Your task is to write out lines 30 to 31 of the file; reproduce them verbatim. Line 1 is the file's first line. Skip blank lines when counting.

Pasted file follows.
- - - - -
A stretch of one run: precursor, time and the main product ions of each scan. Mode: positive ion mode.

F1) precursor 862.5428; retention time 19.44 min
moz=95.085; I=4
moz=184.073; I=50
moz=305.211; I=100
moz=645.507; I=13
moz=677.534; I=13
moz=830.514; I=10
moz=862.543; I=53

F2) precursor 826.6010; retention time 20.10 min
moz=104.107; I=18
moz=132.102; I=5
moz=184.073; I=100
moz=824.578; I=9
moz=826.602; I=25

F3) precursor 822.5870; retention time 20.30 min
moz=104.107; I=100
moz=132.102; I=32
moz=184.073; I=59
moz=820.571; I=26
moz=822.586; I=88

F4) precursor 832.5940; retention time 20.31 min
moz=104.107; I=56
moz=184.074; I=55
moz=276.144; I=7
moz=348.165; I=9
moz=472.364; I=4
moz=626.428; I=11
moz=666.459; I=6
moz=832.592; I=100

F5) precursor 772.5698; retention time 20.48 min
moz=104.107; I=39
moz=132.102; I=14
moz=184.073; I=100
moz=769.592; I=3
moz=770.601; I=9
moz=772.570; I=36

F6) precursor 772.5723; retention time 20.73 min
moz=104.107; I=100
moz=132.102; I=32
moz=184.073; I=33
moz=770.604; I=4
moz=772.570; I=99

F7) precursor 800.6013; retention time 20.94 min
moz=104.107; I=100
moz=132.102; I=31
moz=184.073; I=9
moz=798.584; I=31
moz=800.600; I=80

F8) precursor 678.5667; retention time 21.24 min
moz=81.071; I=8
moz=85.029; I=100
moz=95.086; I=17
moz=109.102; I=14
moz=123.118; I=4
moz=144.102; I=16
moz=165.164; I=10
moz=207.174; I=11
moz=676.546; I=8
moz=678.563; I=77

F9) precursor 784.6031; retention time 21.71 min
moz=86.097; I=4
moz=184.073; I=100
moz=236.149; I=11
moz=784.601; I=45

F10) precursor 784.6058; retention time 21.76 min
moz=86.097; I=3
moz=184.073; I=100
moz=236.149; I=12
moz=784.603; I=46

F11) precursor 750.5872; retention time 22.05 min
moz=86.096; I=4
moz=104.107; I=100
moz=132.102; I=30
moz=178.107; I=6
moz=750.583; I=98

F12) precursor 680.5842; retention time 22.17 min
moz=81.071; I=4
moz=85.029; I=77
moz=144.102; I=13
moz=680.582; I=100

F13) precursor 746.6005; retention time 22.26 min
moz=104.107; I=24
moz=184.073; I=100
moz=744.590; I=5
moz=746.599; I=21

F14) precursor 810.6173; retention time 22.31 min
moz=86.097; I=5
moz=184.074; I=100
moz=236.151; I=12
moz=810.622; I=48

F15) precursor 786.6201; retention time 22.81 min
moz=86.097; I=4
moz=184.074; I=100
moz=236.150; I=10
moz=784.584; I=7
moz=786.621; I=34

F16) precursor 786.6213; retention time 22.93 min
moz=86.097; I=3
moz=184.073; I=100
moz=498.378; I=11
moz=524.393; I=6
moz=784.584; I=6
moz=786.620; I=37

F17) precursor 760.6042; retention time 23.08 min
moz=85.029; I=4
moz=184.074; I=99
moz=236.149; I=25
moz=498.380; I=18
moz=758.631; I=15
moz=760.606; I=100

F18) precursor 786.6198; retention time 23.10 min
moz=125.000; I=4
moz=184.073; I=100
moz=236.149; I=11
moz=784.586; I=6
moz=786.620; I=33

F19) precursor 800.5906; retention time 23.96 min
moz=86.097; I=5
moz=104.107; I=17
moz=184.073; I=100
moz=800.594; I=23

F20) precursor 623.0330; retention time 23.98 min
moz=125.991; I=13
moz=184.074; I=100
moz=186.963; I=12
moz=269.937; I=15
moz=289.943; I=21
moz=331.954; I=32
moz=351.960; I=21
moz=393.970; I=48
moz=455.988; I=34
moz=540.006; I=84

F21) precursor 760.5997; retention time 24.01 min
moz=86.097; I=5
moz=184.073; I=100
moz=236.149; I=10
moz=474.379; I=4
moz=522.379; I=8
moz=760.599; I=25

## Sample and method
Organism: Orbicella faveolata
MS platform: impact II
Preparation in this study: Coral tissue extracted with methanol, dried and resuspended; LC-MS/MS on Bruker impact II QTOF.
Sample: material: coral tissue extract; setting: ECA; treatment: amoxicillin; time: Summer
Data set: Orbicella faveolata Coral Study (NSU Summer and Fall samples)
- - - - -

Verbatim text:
moz=832.592; I=100

F5) precursor 772.5698; retention time 20.48 min